The Civil War was started in 1861and ended in 1865, and it is documented as deadliest in the US history. Notably, seven (7) states in the Southern regions of the nation declared in the first month of 1861 that they had seceded from the United States of America, implying that only 27 states would remain in the formation. When they broke away, they created the Confederate States of America, and four months later, four (4) other states joined the regional union that would advocate their goals. From an African American historical perspective, it could be learned that the Southern states were not happy with the national administration for supporting the institution of slavery (Hummel, 2013). African Americans in the Southern states were being subjected to slavery practices that discriminated them by their color. Fortunately, the courage developed by the leaders in the states of the south went a long way in helping the affected minority group of citizens to be liberated from the institution of slavery. This paper seeks to describe the relationship between the slavery and the Civil War in the context of the US history.
The institution of slavery, which aims at encouraging an individual to own and exploit another, is one of the earliest systems that provided a platform on which human beings could form relationships. As a result of thriving practices of owning and exploiting the ‘weak’ persons in society, the ancient Greeks and Romans were characterized by prestigious material possessions that defined their levels of wealth (Hummel, 2013). However, North America did not adopt Chattel slavery as a complete system; but slave labor underwent remarkable phases of evolution that were catalyzed by forms of resistance that were developed by colonialists and the groups of people that belonged to different races in Virginia. The colonial elite aimed at maximizing their profits in tobacco farming by using cheap labor, a form of exploitation that was left in the southern states, and which was being supported by the Southern Whites (Hummel, 2013).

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There was a strong belief among the participants in the American Civil War that the event was initiated by slavery. While the Union soldiers held that the military struggle was aimed at setting free the enslaved African Americans, Confederates engaged in the war to offer unique levels of protection to the southern society, which was typified by deep-rooted slavery issues. When one views the matter from an anti-slavery viewpoint, it can be concluded that it is an evil practice that could not even be compatible with the policies of the Republicans in the US. The most notable approach to ending the institution of slavery was containment, which implied that the expansion of the practice could be stopped; thus, gradually exposing it to extinction. However, those who supported slavery in the eleven states that seceded from the US claimed that the approach could interfere with their rights as enshrined in the American Constitution. Southern Americans feared that freeing slaves would have negative impacts on the region’s economy due to laziness that would be associated with the freed black Americans (Hummel, 2013; Rhodes, 2012).

Although some patriot leaders in the Southern states, such as George Washington, utilized the institution of slavery to remain in power, those who initiated the revolution felt that black Americans were being denied a constitutional right that was contained in The Declaration of Independence, and it stated that men are equal from the viewpoint of creation (Rhodes, 2012). No amount of political dissuasion could hinder the southern thinkers and opinion leaders from starting and sustaining the War that lasted for five years (Rhodes, 2012). In the beginning, the North did not intend to offer any changes regarding the extinction of the institution of slave labor in the southern states. However, Lincoln’s administration was forced to review its hard stance by the logic of activities as the armed struggle dragged. In fact, the war was expensive to maintain, and one could not decipher how the North was supporting slave labor in the South, yet the former had outlawed it in the late 1700s and early 1800s. At the peak of the War, still the South fighters were focusing on ending slavery; it was a relief to the Southern states that had previously been subjected to unprecedented levels of slavery when Abraham Lincoln his Constitutional powers to offer the Emancipation Proclamation (Rhodes, 2012). The presidential declaration was an executive order in early 1963 that aimed at freeing millions of enslaved southerners who were the victims of the capitalism-oriented investors that wanted to have free labor on their farms. It is estimated that slightly more than three million black slaves were set free, and a significant number shifted to the North’s Union Army to assist it to defend the South before the War was ended in 1865 (Hummel, 2013).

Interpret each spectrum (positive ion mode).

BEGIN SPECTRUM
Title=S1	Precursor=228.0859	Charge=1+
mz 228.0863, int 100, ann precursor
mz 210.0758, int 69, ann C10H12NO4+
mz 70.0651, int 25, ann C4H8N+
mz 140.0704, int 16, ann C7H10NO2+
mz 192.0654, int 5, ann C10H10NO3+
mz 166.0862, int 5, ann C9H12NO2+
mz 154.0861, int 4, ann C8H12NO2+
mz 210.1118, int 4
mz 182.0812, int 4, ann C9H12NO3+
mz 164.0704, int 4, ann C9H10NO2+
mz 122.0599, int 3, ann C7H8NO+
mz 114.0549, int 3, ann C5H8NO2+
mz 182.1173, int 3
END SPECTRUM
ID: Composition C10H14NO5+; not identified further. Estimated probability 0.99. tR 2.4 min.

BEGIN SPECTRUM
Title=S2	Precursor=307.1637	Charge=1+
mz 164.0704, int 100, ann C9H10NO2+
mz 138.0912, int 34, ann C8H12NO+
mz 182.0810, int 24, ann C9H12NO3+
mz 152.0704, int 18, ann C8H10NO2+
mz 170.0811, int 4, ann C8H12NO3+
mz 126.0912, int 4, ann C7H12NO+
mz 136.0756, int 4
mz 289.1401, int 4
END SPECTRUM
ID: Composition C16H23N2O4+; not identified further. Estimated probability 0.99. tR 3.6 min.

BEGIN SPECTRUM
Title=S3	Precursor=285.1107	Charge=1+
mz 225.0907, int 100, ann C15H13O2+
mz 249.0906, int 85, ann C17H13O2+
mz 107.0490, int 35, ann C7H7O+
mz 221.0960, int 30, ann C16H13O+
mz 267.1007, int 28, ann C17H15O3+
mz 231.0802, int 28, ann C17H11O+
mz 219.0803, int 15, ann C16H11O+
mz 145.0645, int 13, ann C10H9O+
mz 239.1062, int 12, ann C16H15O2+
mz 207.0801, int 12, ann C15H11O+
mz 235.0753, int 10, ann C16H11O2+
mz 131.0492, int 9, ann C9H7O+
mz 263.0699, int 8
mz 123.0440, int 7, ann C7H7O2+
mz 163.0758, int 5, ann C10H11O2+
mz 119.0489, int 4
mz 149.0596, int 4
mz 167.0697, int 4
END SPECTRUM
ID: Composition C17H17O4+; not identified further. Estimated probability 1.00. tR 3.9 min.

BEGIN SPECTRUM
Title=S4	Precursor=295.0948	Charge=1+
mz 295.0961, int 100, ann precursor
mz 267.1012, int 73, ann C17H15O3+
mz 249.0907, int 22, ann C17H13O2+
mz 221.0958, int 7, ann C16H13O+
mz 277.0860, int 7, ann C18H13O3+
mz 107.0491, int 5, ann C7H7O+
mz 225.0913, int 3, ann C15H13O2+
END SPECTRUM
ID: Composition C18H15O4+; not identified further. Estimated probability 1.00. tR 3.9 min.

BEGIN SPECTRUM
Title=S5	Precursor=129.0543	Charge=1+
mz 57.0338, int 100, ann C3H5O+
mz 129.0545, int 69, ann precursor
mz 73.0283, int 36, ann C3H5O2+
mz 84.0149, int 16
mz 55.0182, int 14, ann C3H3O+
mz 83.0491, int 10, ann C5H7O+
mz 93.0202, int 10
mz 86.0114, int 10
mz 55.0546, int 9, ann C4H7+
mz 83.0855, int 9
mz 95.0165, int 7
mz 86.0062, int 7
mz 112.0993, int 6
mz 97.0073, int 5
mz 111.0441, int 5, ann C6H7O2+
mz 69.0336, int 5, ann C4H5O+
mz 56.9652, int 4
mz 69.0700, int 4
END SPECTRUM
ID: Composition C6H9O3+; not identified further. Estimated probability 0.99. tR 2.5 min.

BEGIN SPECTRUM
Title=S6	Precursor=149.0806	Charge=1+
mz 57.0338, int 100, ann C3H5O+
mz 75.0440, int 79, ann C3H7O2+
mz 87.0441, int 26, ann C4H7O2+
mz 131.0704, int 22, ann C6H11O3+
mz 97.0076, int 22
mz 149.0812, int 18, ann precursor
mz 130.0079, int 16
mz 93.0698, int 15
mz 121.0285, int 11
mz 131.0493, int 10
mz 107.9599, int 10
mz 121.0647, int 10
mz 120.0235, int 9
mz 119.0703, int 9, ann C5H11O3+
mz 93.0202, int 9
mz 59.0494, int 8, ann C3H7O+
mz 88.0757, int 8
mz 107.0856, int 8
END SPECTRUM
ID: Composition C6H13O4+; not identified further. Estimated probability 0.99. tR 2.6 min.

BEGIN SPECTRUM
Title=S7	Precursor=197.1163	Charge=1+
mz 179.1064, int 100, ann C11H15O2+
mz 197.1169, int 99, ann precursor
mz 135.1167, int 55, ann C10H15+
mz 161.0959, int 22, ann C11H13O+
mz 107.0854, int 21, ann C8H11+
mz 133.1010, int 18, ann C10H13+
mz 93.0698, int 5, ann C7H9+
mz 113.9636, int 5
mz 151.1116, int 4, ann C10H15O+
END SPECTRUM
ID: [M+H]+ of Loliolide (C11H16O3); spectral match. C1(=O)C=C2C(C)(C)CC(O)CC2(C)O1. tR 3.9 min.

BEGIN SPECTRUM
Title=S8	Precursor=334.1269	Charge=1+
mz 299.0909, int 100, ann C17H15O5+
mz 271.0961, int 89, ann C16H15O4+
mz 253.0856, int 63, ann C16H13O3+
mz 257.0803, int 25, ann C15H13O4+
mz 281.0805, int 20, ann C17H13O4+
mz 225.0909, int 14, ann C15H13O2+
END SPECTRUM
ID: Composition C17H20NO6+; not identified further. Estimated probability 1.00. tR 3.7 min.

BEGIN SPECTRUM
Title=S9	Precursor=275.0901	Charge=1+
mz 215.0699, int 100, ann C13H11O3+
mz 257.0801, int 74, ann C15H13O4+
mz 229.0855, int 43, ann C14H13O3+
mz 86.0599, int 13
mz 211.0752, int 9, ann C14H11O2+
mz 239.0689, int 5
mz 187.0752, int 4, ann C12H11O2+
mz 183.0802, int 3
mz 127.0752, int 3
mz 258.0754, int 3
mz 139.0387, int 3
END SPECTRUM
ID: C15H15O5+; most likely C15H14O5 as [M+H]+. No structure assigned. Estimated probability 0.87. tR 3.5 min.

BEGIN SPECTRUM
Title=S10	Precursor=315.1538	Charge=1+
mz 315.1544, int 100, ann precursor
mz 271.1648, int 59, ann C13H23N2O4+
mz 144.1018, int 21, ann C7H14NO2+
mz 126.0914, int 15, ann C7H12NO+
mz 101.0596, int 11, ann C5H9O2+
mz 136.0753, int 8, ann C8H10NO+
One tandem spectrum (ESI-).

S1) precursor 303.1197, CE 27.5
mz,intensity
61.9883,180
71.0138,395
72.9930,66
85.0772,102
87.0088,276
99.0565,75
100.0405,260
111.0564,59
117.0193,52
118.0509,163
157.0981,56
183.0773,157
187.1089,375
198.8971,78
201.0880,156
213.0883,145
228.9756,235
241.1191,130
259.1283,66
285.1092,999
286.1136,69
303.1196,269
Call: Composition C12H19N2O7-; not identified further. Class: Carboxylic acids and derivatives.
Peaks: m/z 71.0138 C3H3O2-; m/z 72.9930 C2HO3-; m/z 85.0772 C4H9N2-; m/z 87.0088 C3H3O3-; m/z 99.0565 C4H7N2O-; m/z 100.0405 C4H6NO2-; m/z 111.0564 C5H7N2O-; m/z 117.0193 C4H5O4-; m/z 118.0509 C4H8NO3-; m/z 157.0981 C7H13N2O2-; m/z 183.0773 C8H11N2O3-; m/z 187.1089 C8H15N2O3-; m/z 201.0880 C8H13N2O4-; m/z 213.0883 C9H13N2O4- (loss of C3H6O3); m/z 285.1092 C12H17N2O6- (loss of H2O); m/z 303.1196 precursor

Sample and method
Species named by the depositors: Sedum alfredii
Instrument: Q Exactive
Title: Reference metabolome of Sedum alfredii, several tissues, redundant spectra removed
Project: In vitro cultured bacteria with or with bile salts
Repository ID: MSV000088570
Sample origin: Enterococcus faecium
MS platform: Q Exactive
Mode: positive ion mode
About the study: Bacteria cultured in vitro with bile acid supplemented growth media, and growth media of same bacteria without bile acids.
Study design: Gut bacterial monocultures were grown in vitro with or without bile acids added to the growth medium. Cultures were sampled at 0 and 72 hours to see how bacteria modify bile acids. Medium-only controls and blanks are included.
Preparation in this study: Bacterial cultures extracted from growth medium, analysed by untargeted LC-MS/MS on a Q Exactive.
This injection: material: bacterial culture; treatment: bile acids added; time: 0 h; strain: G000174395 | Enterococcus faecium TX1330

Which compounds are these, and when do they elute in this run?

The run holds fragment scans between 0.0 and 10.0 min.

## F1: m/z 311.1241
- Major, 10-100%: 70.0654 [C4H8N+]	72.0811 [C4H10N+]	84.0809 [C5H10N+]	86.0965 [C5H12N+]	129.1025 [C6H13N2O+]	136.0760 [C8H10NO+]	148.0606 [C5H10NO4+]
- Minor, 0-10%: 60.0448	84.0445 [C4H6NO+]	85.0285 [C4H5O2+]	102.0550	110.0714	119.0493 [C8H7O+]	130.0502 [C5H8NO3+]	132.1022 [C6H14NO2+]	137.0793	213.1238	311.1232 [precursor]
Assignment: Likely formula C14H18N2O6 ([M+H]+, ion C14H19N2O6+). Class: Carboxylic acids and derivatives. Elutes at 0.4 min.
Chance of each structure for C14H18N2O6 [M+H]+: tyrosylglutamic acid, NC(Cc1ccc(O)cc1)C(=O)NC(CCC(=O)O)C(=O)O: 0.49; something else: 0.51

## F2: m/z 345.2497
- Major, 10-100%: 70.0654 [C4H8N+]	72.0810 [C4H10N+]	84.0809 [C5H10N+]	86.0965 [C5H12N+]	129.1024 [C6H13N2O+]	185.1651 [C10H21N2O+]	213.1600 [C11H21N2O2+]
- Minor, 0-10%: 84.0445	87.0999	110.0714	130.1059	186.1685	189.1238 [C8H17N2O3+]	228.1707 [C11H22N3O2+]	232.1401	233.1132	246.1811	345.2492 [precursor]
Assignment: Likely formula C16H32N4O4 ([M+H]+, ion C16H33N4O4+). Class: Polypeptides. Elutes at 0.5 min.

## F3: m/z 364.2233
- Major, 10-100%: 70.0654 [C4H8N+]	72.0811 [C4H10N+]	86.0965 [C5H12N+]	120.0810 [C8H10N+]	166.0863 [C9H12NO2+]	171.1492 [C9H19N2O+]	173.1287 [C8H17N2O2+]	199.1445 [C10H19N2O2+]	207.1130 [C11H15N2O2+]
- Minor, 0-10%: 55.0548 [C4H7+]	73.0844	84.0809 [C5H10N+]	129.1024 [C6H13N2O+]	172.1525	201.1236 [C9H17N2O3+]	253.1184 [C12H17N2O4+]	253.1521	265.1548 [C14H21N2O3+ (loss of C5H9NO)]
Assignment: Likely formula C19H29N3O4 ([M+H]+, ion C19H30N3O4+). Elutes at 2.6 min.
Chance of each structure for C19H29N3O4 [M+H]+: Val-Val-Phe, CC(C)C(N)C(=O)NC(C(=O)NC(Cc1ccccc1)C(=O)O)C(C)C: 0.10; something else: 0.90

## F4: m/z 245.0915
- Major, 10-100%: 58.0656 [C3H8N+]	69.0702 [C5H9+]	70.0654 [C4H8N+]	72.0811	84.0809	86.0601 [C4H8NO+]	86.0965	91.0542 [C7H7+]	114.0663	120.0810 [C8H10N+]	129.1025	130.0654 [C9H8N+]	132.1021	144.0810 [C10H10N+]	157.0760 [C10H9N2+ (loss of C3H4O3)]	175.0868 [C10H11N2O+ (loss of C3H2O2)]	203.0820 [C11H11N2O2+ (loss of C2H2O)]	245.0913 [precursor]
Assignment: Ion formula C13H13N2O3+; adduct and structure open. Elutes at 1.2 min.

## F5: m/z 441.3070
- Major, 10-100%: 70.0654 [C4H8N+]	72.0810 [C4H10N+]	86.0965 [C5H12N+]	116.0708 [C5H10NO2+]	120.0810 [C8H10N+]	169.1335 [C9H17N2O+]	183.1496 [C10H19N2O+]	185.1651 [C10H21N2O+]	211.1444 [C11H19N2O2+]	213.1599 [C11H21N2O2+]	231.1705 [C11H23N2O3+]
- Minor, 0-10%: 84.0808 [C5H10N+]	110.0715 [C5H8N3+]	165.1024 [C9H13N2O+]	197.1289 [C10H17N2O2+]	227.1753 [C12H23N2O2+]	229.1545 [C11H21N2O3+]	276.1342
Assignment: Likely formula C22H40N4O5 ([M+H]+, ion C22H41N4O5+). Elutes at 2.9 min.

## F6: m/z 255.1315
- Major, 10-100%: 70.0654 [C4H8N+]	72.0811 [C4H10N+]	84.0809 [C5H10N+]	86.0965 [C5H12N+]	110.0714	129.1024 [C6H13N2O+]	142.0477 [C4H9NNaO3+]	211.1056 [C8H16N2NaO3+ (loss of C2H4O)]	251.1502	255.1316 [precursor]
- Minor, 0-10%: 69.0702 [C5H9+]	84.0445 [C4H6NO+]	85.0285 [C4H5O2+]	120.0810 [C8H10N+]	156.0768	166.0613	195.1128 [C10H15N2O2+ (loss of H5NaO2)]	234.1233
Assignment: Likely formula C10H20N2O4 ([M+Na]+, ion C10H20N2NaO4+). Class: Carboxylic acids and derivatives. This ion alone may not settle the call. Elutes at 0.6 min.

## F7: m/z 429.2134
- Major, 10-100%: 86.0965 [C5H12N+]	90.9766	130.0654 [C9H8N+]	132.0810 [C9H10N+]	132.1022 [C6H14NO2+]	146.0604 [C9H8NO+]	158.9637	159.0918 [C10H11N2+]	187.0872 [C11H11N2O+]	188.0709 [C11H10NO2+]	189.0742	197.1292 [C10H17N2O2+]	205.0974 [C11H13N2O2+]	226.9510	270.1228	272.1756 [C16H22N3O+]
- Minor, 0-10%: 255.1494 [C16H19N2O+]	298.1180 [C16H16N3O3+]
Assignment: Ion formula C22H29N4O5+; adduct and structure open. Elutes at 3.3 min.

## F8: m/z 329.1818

In conclusion, this paper has demonstrated that the issue of slavery and the Civil War were strongly related. Individuals against the institution of slavery were critical to stimulating and exacerbating tensions and disagreements that characterized the relationship between the South and the North prior and during the War. The historical era brings to the fore important lessons about racism and the suppression by the white society in the US. However, from the context of African American history, one can also use the issue of slave labor and the activities in the War to understand how some minority groups may fight back in a system of oppression and exploitation.

    References
  • Hummel, J. (2013). Emancipating slaves, enslaving free men: a history of the American civil war. Chicago, CA: Open Court.
  • Rhodes, J. F. (2012). History of the civil war, 1861-1865. New York, NY: Courier Corporation.